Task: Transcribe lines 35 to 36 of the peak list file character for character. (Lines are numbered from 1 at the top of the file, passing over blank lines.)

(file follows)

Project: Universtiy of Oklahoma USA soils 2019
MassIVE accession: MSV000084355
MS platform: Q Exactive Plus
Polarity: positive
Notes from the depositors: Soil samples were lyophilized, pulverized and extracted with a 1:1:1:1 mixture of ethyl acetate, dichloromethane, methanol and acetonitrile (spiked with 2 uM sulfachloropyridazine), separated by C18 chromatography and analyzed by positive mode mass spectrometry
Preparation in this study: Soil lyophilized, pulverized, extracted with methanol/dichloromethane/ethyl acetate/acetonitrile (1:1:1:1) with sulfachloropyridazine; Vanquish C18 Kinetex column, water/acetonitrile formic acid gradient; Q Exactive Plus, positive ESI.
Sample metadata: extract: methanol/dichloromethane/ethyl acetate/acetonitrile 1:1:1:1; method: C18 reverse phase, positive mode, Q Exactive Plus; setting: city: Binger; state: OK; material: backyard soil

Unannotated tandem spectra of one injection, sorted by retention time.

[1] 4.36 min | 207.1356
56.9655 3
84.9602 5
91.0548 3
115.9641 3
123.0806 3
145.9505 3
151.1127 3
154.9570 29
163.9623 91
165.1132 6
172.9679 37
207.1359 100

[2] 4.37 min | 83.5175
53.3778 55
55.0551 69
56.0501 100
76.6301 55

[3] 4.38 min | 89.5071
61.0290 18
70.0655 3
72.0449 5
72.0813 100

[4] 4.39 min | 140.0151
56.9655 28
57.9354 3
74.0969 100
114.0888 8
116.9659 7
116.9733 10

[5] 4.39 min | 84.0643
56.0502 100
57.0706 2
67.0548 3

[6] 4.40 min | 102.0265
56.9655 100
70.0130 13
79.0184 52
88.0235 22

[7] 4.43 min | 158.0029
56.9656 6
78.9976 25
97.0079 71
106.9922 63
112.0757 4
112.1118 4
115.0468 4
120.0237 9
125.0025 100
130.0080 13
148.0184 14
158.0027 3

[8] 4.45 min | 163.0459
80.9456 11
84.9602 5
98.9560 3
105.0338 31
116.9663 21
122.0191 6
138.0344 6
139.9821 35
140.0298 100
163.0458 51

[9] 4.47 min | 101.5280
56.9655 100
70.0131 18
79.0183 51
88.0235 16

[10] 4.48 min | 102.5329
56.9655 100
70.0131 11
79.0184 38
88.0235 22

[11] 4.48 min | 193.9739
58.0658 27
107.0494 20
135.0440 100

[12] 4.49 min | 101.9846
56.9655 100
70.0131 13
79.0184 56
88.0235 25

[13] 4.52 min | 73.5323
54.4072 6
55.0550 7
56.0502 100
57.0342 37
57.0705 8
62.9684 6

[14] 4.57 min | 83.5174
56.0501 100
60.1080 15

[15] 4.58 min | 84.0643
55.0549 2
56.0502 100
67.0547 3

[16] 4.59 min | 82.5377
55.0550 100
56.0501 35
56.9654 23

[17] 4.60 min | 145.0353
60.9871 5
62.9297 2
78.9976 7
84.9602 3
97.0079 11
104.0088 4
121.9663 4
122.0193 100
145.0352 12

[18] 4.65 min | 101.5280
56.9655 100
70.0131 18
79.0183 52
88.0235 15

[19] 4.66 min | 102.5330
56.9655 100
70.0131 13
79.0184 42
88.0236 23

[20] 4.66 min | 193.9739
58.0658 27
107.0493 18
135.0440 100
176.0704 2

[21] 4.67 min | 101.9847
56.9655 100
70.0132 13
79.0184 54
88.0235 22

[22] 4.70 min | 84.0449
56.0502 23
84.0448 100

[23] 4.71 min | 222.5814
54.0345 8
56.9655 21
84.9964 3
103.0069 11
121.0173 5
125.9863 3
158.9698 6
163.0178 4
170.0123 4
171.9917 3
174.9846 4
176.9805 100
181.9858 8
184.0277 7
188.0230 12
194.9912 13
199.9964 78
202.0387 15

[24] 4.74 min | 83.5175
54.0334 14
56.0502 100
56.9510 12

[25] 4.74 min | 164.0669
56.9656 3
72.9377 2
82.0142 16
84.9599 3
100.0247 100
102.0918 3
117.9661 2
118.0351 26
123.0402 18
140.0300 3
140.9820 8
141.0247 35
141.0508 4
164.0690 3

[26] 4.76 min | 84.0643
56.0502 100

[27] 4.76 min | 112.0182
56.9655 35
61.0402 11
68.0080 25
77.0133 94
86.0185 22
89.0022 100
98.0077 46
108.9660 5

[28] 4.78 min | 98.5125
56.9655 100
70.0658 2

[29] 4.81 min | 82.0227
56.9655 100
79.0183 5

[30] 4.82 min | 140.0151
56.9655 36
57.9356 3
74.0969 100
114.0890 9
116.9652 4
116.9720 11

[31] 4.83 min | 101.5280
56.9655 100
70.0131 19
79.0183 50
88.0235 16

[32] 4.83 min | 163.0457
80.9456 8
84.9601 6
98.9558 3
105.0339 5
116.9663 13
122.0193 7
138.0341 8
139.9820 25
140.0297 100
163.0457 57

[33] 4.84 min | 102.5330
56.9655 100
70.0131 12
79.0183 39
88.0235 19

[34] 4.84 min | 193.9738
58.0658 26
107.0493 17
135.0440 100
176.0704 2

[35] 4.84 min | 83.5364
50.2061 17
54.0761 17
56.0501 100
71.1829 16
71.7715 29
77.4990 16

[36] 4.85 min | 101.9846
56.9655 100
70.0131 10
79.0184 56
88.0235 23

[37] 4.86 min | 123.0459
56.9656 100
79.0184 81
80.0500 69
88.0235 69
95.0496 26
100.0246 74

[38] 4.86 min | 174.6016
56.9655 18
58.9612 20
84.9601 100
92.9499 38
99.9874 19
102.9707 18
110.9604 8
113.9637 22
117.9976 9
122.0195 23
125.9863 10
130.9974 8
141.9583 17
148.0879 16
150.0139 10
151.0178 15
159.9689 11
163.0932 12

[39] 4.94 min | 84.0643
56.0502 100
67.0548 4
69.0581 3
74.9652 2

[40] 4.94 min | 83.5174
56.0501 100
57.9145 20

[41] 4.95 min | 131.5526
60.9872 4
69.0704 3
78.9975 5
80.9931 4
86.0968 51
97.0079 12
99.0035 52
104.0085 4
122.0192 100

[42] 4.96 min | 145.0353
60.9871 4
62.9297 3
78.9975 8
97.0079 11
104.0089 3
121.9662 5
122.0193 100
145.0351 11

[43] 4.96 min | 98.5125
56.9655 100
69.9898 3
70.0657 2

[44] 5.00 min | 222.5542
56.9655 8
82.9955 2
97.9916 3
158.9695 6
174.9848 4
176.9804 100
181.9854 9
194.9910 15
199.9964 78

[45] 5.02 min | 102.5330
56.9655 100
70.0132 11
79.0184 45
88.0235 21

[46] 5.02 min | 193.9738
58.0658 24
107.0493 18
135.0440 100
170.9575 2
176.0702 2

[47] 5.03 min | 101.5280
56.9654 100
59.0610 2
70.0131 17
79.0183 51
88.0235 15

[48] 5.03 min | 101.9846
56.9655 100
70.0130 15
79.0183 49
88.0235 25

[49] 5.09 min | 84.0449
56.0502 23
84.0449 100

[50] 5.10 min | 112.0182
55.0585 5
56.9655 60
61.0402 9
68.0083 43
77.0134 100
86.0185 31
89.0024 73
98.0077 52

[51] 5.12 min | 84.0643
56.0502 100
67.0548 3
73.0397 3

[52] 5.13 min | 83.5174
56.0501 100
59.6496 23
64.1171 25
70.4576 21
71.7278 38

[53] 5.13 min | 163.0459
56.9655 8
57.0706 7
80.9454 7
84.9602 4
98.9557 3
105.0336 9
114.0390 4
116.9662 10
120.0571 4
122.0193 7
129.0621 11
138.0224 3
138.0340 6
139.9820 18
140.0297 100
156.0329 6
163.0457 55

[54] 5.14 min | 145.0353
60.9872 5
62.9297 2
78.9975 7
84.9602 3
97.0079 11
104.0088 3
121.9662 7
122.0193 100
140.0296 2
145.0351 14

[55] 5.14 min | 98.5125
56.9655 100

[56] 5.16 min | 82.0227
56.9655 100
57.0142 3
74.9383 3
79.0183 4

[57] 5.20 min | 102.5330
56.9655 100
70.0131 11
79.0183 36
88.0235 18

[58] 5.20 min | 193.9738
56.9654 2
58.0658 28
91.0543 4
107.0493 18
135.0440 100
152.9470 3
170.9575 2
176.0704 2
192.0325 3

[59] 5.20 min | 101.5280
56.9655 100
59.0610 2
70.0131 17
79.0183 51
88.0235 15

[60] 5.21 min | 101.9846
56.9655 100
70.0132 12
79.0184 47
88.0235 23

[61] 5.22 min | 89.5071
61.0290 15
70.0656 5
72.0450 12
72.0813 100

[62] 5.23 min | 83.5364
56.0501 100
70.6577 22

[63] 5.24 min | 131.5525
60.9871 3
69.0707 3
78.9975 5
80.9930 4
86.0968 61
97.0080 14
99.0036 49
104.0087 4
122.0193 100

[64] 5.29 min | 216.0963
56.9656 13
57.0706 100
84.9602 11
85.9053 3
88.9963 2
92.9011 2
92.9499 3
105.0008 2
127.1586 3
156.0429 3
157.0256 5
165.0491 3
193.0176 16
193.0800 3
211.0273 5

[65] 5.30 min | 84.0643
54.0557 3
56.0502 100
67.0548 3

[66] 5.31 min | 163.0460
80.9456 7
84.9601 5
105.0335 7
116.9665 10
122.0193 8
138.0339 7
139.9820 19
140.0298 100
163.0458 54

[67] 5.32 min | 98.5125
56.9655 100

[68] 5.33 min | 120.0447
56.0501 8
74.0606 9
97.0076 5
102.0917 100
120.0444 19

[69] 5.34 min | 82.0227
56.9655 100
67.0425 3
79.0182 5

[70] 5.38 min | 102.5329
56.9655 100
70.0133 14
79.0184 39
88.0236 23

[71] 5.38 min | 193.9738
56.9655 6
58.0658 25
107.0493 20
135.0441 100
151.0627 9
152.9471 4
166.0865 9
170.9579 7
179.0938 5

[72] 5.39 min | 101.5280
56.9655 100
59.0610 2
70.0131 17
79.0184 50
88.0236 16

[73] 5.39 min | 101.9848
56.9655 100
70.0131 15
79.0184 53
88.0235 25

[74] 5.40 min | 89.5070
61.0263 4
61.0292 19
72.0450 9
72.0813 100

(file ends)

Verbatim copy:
74.0969 100
114.0888 8